If you haven’t had a chance to read today’s earlier posting about Franciscan Sister Mary Joel Bieniek take a moment to peruse it. This energetic woman has done a lot to promote a sound nutritional path for generations of Minnesotans. She’s a pioneer in the food service industry in our state. (And, she’s a crackerjack when it comes to making sauerkraut.) CJK
(Franciscan Sister Mary Joel Bieniek)
5 lb. shredded cabbage (about 2-3 heads)
3 (level) tbsp. pure granulated salt (not iodized)
• Sterilize all utensils and containers to be used: crock or another container, stomper, cloth, plastic or wooden cover, weight such as a large stone, etc.
• Remove outer leaves and blemishes from firm, mature heads of cabbage. Wash cabbage.
• Cut cabbage into quarters, remove the core and shred.
• Weigh the cabbage, sprinkle with salt and mix well.
• Pack the salted cabbage into a crock jar (or another container that is at least 5 to 6 inches deep) and press firmly on cabbage — using a stomper — until juice is formed. (The juice should cover the entire surface of the cabbage.)
• Repeat these procedures until all the cabbage is processed.
• Do not fill the crock entirely full — allow at least 4 inches of space (for fermentation foam to develop) at the top of crock jar.
• Cover the shredded cabbage with a sterile cloth followed by a wooden or plastic cover and place a weight on top of the cover to keep the cabbage submerged in the juices.
• Allow the cabbage to ferment for 4 to 5 weeks, sitting in the crock in an area that is approximately 65 to 70°F. If the juice gets low during this time, add salted hard (not softened) water.
• The sauerkraut may then be frozen or placed into sterile jars and processed (canned).
Yield:Approximately two quarts of sauerkraut
A note from Sister Mary Joel: We used to raise our own cabbage for the sauerkraut. For the last 10 to 12 years a brother-in-law of one of our sisters has been raising them for us. What a gift! They are special cabbages with solid heads that weigh about seven pounds each!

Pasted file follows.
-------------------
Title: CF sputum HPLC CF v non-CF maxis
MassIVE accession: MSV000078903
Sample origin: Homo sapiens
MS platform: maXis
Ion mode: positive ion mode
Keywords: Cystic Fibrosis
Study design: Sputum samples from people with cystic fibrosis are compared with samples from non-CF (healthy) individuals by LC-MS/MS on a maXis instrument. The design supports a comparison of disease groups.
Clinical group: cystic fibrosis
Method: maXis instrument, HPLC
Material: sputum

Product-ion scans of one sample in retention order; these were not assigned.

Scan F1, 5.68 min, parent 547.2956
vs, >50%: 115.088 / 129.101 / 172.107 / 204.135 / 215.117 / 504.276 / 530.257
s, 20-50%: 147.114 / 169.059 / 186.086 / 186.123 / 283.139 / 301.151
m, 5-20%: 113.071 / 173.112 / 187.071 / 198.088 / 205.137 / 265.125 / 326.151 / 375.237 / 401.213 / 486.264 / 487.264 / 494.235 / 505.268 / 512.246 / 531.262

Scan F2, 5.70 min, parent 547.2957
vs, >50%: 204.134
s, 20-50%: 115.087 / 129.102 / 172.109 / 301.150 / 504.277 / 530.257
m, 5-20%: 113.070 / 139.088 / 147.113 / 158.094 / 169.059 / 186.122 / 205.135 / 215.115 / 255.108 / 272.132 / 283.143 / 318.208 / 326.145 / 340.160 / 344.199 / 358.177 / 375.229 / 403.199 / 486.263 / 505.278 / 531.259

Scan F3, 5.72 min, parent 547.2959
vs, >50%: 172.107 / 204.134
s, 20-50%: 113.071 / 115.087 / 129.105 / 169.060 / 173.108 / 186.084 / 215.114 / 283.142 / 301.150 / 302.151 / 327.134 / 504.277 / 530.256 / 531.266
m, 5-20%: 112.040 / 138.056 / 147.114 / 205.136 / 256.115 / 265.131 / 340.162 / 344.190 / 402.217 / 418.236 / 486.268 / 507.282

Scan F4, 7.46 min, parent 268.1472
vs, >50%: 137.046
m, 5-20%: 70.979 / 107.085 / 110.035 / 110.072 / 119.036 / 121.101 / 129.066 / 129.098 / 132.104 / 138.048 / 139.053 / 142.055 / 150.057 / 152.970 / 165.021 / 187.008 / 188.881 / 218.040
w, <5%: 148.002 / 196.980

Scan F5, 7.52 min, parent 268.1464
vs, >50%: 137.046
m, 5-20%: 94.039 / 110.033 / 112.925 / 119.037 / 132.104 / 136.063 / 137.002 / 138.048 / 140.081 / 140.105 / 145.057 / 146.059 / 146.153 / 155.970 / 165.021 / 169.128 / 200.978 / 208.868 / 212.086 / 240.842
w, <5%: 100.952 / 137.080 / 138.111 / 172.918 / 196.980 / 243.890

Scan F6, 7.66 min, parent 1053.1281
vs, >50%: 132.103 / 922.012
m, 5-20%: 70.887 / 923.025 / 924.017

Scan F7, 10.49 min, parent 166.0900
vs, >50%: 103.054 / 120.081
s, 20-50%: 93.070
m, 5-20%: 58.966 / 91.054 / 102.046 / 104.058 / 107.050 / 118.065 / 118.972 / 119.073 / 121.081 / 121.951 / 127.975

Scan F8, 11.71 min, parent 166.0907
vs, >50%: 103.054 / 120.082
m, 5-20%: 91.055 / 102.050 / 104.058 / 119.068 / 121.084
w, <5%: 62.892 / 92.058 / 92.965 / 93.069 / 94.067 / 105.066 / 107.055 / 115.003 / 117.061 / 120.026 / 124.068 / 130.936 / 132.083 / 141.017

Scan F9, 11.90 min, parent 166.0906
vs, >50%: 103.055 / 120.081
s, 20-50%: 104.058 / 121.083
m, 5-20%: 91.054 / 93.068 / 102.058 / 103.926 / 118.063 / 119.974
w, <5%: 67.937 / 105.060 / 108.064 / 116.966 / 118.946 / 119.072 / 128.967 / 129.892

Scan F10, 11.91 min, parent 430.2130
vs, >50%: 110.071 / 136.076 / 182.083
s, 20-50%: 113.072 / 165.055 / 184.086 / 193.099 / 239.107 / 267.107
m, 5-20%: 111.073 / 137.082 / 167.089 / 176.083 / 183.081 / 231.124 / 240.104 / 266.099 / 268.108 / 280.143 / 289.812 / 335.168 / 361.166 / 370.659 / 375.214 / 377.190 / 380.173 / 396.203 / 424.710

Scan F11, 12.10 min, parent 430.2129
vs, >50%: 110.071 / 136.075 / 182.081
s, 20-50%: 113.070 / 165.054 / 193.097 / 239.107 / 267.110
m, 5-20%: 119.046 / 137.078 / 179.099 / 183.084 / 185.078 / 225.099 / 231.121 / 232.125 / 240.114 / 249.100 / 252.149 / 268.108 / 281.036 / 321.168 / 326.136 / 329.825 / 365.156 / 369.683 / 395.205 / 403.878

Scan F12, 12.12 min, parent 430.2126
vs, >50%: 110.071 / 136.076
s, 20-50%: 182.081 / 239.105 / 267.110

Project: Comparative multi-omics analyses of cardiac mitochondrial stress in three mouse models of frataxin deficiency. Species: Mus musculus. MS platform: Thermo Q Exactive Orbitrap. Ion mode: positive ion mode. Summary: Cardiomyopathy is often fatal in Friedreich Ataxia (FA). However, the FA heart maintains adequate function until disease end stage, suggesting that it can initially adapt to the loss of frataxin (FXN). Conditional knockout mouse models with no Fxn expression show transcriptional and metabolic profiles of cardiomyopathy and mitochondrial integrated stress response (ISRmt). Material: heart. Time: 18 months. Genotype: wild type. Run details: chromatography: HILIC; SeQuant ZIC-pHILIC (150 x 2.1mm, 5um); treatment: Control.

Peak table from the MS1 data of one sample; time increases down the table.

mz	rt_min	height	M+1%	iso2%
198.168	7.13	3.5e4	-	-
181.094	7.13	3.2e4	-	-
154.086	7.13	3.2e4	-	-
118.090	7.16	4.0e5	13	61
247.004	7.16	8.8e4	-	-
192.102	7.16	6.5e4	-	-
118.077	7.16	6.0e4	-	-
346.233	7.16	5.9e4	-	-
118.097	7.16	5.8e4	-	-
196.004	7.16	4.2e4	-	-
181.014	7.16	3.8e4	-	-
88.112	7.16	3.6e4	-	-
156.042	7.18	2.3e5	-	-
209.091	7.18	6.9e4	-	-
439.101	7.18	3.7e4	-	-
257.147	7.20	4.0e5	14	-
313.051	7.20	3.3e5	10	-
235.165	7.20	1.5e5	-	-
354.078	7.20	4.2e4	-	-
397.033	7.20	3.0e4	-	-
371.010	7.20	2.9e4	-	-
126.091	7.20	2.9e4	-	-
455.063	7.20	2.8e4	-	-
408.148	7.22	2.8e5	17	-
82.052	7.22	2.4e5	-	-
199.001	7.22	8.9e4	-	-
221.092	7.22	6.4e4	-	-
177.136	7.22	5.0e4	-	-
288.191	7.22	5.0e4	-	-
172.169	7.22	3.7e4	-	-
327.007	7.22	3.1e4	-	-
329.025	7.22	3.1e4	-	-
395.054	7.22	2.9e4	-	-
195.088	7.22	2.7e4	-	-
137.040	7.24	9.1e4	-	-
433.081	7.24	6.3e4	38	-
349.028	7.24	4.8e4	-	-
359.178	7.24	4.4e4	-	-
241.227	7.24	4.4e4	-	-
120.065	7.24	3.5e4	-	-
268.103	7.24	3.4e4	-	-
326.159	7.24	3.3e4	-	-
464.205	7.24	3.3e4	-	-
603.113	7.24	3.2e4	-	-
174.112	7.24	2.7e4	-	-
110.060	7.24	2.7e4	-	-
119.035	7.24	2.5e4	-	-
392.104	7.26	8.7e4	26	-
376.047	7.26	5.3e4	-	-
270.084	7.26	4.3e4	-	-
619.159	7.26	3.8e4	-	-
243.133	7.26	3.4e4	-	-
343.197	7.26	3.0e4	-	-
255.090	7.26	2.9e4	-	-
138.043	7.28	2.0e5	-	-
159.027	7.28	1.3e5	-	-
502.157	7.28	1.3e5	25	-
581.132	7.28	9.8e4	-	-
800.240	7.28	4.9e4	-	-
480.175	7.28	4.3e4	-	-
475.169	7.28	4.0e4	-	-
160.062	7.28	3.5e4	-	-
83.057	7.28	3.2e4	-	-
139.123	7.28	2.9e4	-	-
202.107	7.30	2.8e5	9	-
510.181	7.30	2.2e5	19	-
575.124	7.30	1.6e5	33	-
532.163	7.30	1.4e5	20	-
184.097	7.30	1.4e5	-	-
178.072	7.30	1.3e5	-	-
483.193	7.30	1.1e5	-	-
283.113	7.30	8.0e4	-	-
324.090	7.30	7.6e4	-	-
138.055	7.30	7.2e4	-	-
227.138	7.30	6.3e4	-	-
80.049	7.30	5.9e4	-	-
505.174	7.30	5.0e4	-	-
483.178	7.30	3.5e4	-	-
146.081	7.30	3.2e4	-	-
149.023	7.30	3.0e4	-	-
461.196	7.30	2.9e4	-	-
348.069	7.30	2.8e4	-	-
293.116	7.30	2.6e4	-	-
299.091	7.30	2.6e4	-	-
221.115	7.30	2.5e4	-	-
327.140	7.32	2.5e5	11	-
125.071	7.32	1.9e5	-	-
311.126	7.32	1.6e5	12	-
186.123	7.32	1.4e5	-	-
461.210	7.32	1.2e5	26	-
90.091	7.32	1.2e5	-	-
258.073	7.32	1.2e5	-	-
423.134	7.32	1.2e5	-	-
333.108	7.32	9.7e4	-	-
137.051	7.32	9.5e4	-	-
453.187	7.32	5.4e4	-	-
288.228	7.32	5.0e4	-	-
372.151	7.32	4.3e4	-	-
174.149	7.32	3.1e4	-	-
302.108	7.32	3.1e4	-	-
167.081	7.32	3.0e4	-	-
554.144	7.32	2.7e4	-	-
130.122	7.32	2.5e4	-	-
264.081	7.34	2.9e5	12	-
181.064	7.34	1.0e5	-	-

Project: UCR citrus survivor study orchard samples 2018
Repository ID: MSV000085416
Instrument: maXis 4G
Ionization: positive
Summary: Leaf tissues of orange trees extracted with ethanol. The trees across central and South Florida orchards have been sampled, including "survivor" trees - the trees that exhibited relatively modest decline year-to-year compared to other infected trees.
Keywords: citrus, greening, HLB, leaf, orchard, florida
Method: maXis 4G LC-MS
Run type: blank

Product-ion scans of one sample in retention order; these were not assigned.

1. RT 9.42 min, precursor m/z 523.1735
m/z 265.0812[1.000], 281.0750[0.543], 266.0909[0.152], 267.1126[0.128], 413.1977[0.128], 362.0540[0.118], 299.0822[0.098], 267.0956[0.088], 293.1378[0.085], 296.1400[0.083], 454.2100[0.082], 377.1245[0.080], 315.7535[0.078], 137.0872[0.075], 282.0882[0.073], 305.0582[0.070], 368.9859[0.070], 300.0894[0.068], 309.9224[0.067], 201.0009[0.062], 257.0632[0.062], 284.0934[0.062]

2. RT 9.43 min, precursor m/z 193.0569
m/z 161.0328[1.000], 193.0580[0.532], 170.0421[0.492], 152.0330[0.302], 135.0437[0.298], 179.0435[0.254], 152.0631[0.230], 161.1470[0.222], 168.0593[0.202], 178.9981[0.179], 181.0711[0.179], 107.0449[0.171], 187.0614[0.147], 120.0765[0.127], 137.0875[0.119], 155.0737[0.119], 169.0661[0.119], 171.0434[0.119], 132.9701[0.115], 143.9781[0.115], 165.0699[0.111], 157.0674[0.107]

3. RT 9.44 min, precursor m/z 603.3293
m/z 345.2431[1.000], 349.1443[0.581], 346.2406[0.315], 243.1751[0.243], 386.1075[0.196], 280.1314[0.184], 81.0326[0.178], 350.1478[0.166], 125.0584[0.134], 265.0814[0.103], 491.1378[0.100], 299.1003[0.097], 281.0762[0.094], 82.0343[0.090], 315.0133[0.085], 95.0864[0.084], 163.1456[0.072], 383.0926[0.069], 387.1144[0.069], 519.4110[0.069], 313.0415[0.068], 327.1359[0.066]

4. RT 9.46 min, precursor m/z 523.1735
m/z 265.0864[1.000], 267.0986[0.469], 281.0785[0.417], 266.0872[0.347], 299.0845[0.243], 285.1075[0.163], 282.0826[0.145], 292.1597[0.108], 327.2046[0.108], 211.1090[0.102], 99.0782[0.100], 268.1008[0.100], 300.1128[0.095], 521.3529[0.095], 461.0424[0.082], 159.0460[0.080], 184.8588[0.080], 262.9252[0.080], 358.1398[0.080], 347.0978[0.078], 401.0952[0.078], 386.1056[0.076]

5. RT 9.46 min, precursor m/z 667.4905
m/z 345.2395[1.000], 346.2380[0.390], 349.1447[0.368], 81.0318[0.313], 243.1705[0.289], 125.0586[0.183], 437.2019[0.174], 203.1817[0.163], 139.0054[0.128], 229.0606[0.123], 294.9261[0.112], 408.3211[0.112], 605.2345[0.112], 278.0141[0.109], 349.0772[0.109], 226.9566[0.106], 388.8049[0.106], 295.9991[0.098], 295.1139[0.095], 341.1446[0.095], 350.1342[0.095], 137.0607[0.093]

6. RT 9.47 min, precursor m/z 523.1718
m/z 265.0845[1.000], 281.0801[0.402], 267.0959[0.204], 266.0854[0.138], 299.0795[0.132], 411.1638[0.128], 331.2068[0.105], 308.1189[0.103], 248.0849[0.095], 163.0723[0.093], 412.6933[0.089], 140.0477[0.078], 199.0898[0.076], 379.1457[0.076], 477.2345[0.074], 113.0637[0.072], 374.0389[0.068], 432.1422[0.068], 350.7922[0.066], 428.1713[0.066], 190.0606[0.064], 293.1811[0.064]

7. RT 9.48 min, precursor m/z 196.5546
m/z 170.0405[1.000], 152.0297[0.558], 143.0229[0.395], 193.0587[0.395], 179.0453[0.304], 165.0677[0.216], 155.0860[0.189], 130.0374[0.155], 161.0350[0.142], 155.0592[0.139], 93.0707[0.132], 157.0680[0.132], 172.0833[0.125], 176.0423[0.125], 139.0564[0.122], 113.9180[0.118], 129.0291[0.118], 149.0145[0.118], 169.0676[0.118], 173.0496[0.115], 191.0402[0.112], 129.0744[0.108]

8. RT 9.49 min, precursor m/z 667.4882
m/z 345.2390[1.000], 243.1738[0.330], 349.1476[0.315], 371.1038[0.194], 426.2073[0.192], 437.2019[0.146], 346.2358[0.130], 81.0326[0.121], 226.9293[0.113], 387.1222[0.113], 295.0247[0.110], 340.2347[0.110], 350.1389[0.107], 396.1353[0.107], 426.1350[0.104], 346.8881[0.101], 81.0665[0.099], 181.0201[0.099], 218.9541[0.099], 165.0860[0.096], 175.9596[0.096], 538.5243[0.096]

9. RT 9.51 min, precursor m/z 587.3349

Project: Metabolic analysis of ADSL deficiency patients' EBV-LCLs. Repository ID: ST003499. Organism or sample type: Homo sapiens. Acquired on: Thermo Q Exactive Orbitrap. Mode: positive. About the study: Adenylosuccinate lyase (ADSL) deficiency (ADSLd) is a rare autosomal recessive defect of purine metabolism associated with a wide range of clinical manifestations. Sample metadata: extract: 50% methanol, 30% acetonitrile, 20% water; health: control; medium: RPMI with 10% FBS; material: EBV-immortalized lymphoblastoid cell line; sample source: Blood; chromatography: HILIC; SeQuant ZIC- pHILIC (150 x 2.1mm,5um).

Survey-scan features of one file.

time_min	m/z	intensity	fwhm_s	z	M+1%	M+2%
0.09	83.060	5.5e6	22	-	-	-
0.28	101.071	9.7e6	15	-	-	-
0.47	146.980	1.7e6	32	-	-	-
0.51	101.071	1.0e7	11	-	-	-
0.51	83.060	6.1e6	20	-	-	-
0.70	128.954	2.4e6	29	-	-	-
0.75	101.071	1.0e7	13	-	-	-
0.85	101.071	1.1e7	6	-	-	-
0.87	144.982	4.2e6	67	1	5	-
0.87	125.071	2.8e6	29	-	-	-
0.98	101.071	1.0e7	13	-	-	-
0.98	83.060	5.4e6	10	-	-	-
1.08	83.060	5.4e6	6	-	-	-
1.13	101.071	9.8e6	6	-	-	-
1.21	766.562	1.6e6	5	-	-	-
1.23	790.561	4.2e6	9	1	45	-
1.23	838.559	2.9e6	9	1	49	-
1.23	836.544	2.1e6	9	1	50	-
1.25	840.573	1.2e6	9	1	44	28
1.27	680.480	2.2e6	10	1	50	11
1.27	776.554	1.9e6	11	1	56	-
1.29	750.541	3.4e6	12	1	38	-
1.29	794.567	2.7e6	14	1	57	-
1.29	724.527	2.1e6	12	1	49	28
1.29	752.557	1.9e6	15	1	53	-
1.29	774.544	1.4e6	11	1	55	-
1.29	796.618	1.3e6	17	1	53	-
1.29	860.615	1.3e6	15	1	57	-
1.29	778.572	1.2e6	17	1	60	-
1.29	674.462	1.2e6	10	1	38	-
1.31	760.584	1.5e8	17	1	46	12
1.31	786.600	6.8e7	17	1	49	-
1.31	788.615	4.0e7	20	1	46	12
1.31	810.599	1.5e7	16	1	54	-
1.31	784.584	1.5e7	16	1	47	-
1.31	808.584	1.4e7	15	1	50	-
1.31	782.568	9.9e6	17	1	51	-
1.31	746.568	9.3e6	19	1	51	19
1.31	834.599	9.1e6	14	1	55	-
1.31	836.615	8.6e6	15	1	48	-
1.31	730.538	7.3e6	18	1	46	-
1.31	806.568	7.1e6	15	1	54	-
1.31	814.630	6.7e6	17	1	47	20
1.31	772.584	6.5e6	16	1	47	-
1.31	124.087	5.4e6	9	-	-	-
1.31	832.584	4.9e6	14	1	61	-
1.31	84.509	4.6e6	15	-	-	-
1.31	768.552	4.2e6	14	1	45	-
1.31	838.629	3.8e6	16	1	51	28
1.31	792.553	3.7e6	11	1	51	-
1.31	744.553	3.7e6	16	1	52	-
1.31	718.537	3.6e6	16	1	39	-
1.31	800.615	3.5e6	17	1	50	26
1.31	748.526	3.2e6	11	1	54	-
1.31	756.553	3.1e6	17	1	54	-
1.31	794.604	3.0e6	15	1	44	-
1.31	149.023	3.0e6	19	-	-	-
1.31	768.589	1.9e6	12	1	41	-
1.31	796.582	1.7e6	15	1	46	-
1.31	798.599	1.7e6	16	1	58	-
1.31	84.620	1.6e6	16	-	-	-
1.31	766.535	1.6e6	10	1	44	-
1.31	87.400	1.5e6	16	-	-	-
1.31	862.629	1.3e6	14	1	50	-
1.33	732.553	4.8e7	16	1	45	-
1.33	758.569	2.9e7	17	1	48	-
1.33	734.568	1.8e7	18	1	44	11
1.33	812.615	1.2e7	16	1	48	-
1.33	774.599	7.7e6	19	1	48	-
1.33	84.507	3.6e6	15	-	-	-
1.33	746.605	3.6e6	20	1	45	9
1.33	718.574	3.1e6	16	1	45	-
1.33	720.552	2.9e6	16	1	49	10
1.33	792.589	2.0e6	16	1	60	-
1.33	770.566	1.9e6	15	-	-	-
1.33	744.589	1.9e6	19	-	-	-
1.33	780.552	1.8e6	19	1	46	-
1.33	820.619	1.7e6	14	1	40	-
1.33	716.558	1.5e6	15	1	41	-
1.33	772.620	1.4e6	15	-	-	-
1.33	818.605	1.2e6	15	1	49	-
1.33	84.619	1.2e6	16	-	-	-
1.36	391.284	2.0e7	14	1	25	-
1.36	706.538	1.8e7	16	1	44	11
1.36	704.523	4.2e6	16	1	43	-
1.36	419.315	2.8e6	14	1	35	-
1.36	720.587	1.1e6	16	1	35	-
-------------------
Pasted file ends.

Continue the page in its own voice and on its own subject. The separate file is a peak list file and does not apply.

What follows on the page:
A note from Carol: Sister Mary Joel’s recipe for sauerkraut is also featured in the Franciscan Sisters of Little Falls’ “Franciscan Heritage Recipes” cookbook, which sells for $3, plus shipping and handling. Copies of the cookbook can be purchased through their gift shop by calling 320-632-0601 or by emailing email@example.com.
75 years as a Franciscan Sister St. Francis Convent, Little Falls
This is the first in an occasional series of recipes shared by jubilarians in the St. Cloud Diocese. A jubilee marks the special anniversary of one’s religious profession.
Imagine turning 700 pounds of cabbage into sauerkraut — cleaning hundreds of heads of this cruciferous vegetable, shredding them and “stomping” them by hand with a heavy wooden tool to extract the juice.
How long would it take? How much would it make? How many would it feed? A list of questions ran through my mind as I spoke with 94-year-old Franciscan Sister Mary Joel Bieniek who shared a cherished tradition from the Franciscan Sisters of Little Falls’ convent kitchen.
Amazingly, with a handful of volunteers, this colossal amount of shredded, salted, stomped cabbage is ready to put into two or three 50-gallon crocks within about three hours. This tried-and-true recipe — made once a year in the fall — has been used at the convent for at least as long as Sister Joel (rhymes with Noel) has been there — that’s three-quarters of a century!